Port State Control inspection records suggest safety standards are improving, but a closer examination reveals areas for improvement, says Paul Stanley, CEO, Global Navigation Solutions.
Transparency of data is key to improving safety in shipping and at first sight, the statistics suggest that the industry is on the right course in terms of compliance. In 2018, Port State Control inspectors in the USCG, Paris and Japan MOUs made more vessel inspections and found fewer deficiencies.
In fact, the number of annual inspections has risen by 4per cent over the last four years while the number of deficiencies has fallen by 8 per cent over the same period.
It’s evidence that the effectiveness of Port State Control has improved since authorities started sharing data and making it publicly available, because deficient owners have fewer places to hide from inspectors, enforcement bodies – or shippers and charterers.
This data, which GNS collects and analyses for use with our clients also demonstrates that while the headline figure is encouraging, there are issues that lie behind the results that need continued vigilance. It also demonstrates the continued importance of data to the safety management process for shipowners and operators.
As the shipping industry becomes more digitalised and embraces a higher level of data sharing in order to achieve a ‘digital business mindset’, so the need for accurate data and actionable information grows too.
Last year’s Global Maritime Forum meeting in Hong Kong identified data sharing as having the potential to overcome fragmentation in maritime safety and how shipping could establish a platform that enables international bodies to collect, analyse and publish safety-related information.
From the PSC data GNS has analysed, sourced from the combined MoU organisations, there is a clear need for this global data stream – and to make it as widely available as possible if we are to achieve further improvements in safety performance.
As might be expected, lifesaving appliances and fire safety measures were the biggest causes of deficiencies in 2018. Some 39 per cent fewer navigation related deficiencies were recorded last year compared to 2014, suggesting that the move to digital navigation has made it easier for vessels to comply.
Issues with Nautical Publications were the third most likely cause of a deficiency in 2018, accounting for 39per cent of navigation-related deficiencies, perhaps because they are easiest to identify. However, whereas paper chart-related deficiencies fell by 66per cent over that period, issues related to ECDIS and Electronic Navigation Charts increased by a factor of nearly four as more of the fleet transitioned to digital navigation.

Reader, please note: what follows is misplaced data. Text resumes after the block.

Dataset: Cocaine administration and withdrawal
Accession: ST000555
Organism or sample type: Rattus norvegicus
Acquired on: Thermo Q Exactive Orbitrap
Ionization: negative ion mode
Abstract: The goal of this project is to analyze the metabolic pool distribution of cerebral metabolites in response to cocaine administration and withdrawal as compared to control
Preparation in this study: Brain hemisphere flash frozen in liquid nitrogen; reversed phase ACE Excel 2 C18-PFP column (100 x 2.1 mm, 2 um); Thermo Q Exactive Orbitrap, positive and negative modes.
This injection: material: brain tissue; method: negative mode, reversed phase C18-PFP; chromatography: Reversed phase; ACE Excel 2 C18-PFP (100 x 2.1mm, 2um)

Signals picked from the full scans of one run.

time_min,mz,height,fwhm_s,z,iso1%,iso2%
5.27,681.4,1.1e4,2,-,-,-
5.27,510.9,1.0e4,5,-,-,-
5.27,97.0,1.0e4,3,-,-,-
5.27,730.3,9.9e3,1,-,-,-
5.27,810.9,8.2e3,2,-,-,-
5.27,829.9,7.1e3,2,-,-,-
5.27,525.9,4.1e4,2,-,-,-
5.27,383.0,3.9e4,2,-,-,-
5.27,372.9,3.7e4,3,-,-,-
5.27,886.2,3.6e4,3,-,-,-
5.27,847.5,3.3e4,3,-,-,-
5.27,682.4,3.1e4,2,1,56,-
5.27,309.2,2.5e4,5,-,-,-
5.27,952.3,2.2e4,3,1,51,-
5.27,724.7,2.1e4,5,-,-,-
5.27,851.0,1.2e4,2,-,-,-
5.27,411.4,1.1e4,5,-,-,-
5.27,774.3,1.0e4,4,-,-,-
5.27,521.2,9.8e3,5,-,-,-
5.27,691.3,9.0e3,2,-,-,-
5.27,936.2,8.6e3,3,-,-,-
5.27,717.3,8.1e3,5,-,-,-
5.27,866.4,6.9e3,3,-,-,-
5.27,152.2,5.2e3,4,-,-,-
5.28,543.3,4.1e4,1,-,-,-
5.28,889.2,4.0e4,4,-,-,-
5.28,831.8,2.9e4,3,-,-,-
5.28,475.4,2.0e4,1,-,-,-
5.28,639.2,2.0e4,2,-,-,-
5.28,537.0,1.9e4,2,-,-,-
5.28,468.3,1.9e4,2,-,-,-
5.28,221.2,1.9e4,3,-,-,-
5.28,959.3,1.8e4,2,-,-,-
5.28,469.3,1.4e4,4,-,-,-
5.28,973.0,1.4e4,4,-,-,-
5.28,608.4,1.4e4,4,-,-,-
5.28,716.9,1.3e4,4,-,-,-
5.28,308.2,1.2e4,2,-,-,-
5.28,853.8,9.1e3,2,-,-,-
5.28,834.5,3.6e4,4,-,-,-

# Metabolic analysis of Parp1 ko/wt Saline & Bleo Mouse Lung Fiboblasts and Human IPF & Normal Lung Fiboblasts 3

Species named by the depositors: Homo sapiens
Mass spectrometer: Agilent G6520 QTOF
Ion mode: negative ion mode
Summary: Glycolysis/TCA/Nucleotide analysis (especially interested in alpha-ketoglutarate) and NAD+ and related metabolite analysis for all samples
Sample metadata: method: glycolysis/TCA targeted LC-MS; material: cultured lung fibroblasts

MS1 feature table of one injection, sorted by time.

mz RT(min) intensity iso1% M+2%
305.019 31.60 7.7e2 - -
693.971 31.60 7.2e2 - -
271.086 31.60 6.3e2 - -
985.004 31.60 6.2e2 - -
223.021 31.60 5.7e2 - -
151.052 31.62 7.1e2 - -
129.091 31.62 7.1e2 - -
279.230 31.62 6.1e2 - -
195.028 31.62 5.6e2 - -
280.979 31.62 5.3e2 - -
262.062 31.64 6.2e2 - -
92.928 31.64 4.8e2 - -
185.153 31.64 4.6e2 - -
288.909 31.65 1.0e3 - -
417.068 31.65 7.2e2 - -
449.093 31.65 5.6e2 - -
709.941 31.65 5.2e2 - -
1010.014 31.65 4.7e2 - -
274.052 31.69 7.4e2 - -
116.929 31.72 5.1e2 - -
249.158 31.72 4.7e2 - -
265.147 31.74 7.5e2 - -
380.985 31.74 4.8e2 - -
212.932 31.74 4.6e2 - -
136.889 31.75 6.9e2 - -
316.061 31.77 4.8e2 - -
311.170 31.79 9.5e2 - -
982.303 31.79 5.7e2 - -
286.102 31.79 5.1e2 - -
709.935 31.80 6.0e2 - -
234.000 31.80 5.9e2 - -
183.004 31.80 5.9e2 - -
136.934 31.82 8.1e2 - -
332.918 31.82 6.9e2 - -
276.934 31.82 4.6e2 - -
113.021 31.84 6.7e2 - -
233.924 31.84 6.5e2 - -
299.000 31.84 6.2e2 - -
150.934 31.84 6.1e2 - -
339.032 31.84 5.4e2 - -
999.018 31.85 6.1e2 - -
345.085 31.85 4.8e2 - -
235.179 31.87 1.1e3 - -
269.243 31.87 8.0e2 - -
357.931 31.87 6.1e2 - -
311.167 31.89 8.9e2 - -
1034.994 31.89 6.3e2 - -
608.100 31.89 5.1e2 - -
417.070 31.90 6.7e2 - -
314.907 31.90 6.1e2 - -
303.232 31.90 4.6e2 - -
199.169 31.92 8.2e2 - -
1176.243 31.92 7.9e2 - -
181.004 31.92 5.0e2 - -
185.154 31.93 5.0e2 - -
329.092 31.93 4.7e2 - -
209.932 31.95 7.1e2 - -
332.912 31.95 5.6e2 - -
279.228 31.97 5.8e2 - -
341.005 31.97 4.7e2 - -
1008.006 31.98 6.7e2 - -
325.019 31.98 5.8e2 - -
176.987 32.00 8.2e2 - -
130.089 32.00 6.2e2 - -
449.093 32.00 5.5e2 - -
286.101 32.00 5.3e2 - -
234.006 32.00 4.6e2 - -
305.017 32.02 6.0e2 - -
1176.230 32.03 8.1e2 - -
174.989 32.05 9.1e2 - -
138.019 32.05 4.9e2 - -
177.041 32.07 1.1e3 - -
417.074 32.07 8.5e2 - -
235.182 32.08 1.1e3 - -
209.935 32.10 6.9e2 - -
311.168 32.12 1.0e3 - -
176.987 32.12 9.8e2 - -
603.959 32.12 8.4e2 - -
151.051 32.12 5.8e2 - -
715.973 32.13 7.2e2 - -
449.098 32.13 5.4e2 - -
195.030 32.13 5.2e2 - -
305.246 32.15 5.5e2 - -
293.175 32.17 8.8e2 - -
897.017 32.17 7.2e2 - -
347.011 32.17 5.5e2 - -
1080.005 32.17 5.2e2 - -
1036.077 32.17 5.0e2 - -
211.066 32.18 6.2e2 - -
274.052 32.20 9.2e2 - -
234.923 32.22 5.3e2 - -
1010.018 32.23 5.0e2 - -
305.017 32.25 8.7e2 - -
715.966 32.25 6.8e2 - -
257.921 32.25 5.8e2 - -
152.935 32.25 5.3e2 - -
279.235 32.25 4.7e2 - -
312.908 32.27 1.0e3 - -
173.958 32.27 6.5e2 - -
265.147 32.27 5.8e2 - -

Managing ENC data should be relatively straightforward – though our research has shown that many operators tend to buy too many ENCs and not always the data they actually need.
However, it is clear from digging a little deeper that the industry still has an issue with navigational safety. If we combine all the defects reported in the Safety of Navigation categories, they dwarf the top two categories, despite being much easier to rectify.
It seems obvious that ships will benefit from a single view of their environment in terms of availability of critical voyage and safety data. But according to our research the missed opportunity goes beyond failure to capitalise on just-in-time delivery of navigation data for operational reasons.
Vessel inventories are often not being regularly reviewed against routes, Flag, Port State or technical library requirements and the software installed onboard to help navigate safely isn’t being fully exploited.
The core of what we do is about safety and compliance; enabling our customers to benchmark their performance and providing tools that make it easier to identify and rectify problems. Instead of having to sift vast tracts of data, we provide information as a management tool that can be acted on, for every vessel world-wide, whether or not they are a GNS customer.
Using this data even enables GNS to provide clients with information on which vessel types – and which flags – are most likely to have deficiencies recorded. We can also demonstrate the ports at which inspection activity is strongest. Between 2016 and 2018, vessels sailing into Singapore, New Orleans Louisiana and Novorossiysk were most likely to receive the attention of the inspectors.
The first quarter of 2019 has tragically demonstrated how much work is still needed to improve shipping safety. Our belief is that the digital trend is so well established that more owners are recognising the advantage that data gives them, not just in operational efficiency, but in safety too.
For that, shipowners need the full picture on inspection data and the ability to establish connectivity between reported issues. By creating a detailed picture, vessel by vessel and across a fleet, it is possible to identify defects and spot trends – and put resources in place to address issues before they become deficiencies.
Article by Paul Stanley, CEO, Global Navigation Solutions